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Thomas Woodruff in Conversation | Why Paint Pictures?


Why Paint Pictures?

Thomas Woodruff in conversation with

Trey Abdella
TM Davy
Suzanne Joelson
Trevor Winkfield

Thursday, March 21, 2024
6:30 pm

Vito Schnabel Gallery
455 West 19th Street
New York, NY

Thomas Woodruff: The Dinosaur Variations (February 9 - March 30, 2024) features a series that the artist began in 2020 during the pandemic lockdown. Working in isolation in his Hudson Valley studio, he began to compulsively draw dinosaurs, viewing them as compelling avatars of both pathos and melancholy well-suited to such a challenging moment. Despite Woodruff’s meticulous rendering of his dinosaur subjects, the resulting paintings push against the expectations of “paleoart” and other forms of natural history illustration, casting the dinosaurs as the dramatis personae of an apocalyptic production, rather than paleontological specimens. Woodruff sets these anthropomorphized creatures within stage-like environments, adorned with bursts of intricate flora, gleaming rainbows, and flaming orbs streaking across the sky. These elements draw upon inspiration from a wide range of art-historical and theatrical touchstones; from the luminous textures of Titian, to the mystical landscapes of the German Romantic painter, Philipp Otto Runge, to the extravagant violence of Edo period ukiyo-e master Yoshitoshi, as well as the canons of classical ballet and grand opera.  


Trey Abdella’s category-defying work bridges the mediums of painting, sculpture, and assemblage. In his work, Abdella explores American culture and its collision of the familiar and the uncanny, the humorous and the unsettling. A sly storyteller, Abdella cultivates a relatable nostalgia in his works, drawing upon life’s wholesome trivialities and mundane aspects, electrifying them with a heightened sense of drama and dread. Abdella received his BFA from the School of Visual Arts, New York and his MFA from the New York Academy of Art. Abdella lives and works in Brooklyn, NY.

TM Davy is best known for his figurative paintings and pastels rendered in a luminous reality. Davy paints with light and shadow, centering relationships of love and self-realization. He often depicts the subjects of his work in intimate interactions, allowing the viewer to participate in moments of uncanny engagement. Davy's painting style is a virtuosic layering of radiant color and symbolic illusions of form. Believing that all of art history is the ground for a present understanding, Davy's practice connects with mystery, metaphor, and the metaphysical. For Davy, painting finds roots in a broader tradition of meditative corporal experience. His work often integrates breath-work, song, and experimental performance as extensions of his paintings. Davy graduated with a BFA from the School of Visual Arts, New York, where he now teaches. He lives and works in Brooklyn, NY.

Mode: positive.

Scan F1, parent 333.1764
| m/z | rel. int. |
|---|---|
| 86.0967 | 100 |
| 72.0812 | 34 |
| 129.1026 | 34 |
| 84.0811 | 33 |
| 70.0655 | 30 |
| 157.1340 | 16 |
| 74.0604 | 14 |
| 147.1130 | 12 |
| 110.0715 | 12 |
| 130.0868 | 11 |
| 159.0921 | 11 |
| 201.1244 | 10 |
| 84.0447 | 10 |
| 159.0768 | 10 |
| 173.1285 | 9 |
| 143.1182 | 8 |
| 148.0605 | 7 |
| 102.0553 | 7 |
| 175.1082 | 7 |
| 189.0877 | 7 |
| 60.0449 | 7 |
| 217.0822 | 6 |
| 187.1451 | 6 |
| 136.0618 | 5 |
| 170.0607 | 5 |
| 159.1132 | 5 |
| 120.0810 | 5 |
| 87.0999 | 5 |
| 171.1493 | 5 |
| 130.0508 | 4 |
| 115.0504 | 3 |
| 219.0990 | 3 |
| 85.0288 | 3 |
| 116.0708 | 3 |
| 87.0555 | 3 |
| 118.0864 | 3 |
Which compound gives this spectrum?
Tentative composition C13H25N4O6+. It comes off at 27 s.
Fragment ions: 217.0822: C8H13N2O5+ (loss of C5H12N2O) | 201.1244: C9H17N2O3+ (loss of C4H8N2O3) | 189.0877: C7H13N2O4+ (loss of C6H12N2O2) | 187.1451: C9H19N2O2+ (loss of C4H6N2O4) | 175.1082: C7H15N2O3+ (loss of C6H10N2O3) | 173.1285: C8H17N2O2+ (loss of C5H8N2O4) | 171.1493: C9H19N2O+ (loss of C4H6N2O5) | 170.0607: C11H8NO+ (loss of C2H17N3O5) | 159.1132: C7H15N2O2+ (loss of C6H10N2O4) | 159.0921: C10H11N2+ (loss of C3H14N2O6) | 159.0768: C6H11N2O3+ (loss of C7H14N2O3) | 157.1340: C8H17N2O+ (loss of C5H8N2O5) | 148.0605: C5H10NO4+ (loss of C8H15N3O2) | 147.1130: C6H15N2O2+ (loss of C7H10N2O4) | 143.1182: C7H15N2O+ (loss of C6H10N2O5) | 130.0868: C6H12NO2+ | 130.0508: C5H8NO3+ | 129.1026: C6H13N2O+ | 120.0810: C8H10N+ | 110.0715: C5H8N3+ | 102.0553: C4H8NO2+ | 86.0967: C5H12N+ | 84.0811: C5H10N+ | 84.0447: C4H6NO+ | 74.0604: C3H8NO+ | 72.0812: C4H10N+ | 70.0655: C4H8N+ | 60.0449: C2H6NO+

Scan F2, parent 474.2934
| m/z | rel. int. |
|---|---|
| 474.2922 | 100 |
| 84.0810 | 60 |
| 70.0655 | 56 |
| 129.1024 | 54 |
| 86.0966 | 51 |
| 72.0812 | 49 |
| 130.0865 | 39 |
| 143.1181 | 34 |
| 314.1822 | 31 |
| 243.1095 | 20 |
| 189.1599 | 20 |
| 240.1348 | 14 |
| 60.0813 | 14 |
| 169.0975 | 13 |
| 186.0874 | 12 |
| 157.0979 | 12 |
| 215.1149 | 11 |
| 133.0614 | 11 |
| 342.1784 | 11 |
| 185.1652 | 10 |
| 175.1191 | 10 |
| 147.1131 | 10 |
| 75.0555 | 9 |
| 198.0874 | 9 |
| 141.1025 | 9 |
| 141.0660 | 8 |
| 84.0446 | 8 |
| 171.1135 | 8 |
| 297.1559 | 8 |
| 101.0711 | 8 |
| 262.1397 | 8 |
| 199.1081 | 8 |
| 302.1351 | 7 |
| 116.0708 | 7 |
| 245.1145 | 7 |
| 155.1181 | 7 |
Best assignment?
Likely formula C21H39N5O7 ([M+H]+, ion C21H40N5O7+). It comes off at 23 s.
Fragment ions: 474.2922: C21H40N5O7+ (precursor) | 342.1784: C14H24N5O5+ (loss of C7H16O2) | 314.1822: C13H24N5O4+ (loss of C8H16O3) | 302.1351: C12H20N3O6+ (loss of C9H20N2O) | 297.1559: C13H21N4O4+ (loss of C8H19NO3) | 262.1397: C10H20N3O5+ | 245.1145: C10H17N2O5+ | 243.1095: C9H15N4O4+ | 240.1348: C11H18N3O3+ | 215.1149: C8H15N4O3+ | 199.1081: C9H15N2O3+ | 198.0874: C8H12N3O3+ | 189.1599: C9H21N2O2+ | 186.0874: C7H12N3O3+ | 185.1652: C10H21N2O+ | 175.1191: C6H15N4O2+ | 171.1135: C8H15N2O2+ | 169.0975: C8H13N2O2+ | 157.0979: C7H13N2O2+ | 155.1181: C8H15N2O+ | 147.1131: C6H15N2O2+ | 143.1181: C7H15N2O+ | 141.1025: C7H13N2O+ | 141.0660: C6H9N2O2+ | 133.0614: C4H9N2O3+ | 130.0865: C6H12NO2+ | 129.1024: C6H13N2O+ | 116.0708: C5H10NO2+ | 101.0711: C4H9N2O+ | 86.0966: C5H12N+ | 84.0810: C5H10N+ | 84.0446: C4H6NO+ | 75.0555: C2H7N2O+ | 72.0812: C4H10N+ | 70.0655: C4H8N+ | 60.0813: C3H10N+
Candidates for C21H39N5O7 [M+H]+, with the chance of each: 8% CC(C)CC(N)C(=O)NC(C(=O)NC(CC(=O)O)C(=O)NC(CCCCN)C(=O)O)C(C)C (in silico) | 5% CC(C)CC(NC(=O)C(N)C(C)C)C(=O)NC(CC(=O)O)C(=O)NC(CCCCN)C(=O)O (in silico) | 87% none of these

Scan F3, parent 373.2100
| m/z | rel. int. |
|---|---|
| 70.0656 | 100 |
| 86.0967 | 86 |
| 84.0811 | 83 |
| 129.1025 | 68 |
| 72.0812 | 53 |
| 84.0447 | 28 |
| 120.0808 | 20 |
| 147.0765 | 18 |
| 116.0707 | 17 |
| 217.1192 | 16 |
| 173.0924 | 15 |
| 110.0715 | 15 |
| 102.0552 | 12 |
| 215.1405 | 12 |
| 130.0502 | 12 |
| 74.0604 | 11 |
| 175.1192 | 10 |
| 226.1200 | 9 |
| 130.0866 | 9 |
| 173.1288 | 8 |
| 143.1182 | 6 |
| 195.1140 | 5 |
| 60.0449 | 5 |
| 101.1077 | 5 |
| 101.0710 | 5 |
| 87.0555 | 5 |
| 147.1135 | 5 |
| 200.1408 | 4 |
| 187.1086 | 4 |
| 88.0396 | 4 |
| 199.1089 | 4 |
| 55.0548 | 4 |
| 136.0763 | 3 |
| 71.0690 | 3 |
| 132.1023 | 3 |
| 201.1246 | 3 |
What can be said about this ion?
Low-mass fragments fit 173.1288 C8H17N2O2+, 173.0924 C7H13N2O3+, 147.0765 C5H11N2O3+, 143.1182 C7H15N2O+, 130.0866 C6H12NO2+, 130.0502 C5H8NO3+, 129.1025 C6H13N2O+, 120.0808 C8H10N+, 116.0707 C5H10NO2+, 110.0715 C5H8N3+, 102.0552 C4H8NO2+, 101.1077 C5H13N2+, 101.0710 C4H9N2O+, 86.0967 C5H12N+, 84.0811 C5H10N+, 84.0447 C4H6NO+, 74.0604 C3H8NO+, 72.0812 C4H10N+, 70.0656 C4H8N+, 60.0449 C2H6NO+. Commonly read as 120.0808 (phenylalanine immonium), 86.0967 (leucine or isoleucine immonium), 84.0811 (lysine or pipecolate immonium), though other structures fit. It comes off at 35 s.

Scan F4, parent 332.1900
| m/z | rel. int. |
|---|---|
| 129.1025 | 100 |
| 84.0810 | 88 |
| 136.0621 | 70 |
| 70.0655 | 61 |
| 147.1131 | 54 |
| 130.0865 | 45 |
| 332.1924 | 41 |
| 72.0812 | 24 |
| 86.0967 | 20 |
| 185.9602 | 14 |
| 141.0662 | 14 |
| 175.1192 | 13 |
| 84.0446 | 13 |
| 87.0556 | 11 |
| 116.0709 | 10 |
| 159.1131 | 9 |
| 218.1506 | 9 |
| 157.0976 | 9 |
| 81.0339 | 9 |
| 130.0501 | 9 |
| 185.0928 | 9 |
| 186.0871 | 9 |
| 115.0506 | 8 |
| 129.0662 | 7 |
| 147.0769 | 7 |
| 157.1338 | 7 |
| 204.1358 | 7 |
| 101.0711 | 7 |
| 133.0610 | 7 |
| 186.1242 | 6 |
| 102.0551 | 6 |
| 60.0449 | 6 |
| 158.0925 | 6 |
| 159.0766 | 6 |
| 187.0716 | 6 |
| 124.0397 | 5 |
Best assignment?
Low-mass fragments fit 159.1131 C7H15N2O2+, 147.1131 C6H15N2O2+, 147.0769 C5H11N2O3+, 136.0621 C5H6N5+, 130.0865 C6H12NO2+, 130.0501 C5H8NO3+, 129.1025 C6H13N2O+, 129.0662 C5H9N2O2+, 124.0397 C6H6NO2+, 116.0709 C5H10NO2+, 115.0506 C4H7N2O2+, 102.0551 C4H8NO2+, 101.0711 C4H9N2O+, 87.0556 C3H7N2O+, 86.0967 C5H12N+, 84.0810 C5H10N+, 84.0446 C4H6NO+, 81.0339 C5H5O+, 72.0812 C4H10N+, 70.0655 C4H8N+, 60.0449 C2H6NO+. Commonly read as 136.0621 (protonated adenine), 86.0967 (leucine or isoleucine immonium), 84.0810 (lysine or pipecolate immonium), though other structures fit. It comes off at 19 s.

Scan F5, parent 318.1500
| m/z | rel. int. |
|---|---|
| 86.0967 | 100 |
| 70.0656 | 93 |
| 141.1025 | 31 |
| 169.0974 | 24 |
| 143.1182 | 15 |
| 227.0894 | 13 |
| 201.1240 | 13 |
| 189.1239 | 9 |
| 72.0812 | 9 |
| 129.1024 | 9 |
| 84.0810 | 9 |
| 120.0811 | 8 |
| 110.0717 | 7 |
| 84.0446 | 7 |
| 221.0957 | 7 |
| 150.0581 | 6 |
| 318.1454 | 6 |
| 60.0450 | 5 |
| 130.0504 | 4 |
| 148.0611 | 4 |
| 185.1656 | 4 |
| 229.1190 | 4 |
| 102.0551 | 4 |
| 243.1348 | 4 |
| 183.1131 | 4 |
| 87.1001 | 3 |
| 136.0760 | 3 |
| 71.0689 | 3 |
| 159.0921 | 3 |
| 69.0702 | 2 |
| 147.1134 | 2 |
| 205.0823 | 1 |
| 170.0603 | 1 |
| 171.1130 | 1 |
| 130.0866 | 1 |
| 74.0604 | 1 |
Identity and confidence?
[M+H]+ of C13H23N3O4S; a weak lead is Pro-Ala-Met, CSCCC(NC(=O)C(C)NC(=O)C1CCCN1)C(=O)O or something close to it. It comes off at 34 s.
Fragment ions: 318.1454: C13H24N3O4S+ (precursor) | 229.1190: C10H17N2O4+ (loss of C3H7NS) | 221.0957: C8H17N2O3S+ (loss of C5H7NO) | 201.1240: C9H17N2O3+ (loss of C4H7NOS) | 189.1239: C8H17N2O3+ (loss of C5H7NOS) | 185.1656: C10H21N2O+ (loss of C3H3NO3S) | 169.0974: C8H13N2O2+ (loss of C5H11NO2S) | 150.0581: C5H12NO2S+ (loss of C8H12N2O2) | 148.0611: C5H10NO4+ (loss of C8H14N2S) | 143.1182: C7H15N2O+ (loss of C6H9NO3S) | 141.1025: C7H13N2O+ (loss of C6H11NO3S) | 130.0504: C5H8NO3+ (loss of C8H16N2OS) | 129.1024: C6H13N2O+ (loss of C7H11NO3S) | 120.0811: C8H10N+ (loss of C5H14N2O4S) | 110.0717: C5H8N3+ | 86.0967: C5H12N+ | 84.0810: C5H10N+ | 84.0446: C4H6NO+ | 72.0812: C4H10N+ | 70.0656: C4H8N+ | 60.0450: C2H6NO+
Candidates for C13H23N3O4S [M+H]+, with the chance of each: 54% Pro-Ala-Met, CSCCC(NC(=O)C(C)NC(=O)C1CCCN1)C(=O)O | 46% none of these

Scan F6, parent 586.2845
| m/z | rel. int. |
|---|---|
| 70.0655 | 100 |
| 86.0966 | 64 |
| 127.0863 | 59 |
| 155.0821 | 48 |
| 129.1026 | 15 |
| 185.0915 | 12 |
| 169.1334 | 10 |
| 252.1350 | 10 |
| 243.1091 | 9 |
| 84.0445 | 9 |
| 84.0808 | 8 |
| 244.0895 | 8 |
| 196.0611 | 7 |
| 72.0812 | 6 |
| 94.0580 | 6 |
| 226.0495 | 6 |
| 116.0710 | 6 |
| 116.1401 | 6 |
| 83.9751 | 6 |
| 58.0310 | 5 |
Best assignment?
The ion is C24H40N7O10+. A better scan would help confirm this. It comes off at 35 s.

Suzanne Joelson graduated from Bennington College and went on to work in theater and dance. She toured with the Merce Cunningham Dance Company and was in charge of scenery and costumes, working on sets with Graves, Johns, and Rauschenberg. A show at the Drawing Center led to a job teaching at RISD, then Bard, then Columbia, and now exclusively at the School of Visual Arts. Joelson’s writing has appeared in Bomb, Art Critical, and Two Coats of Paint. Her work has been reviewed in Artforum and Art in America. Joelson has received awards from the American Academy, the National Academy, the National Endowment for the Arts and the Tiffany Foundation. A portfolio of her under_GROUND paintings will be in Issue #35 of Dear Dave Magazine.

Trevor Winkfield moved from London to New York in 1969 and has lived there ever since, exhibiting his paintings at Tibor de Nagy Gallery. He has made many collaborative books with writers and poets, including John Ashbery, Ron Padgett, John Yau, and Charles North. His selected art writings — Georges Braque & Others — was published in 2014 by The Song Cave. The same year, his long interview with Miles Champion was published by Pressed Wafer under the title How I Became A Painter.

Thomas Woodruff is an American artist who is best known for his imaginative and intricately detailed paintings. He usually works in a series, creating complex narrative threads that run throughout his body of work. Hatched from personal experiences, his past projects are often apotropaic in nature, and have explored issues raised by the AIDS epidemic, the aspects of maintaining wellness, sexual identity, dealing with loss, and the celebration of the outsider in all of us. The imagery is cross-culturally hybridized, illusionistic, technically tricky, lushly hued, and perversely ornate. Woodruff attended The Cooper Union and the Skowhegan School. He has worked as an artist, illustrator, set and costume designer, cartoonist, and tattooist. He taught at Bard College, as well as the School of Visual Arts, where he is a Chair Emeritus. He lives in New York City and the Hudson Valley.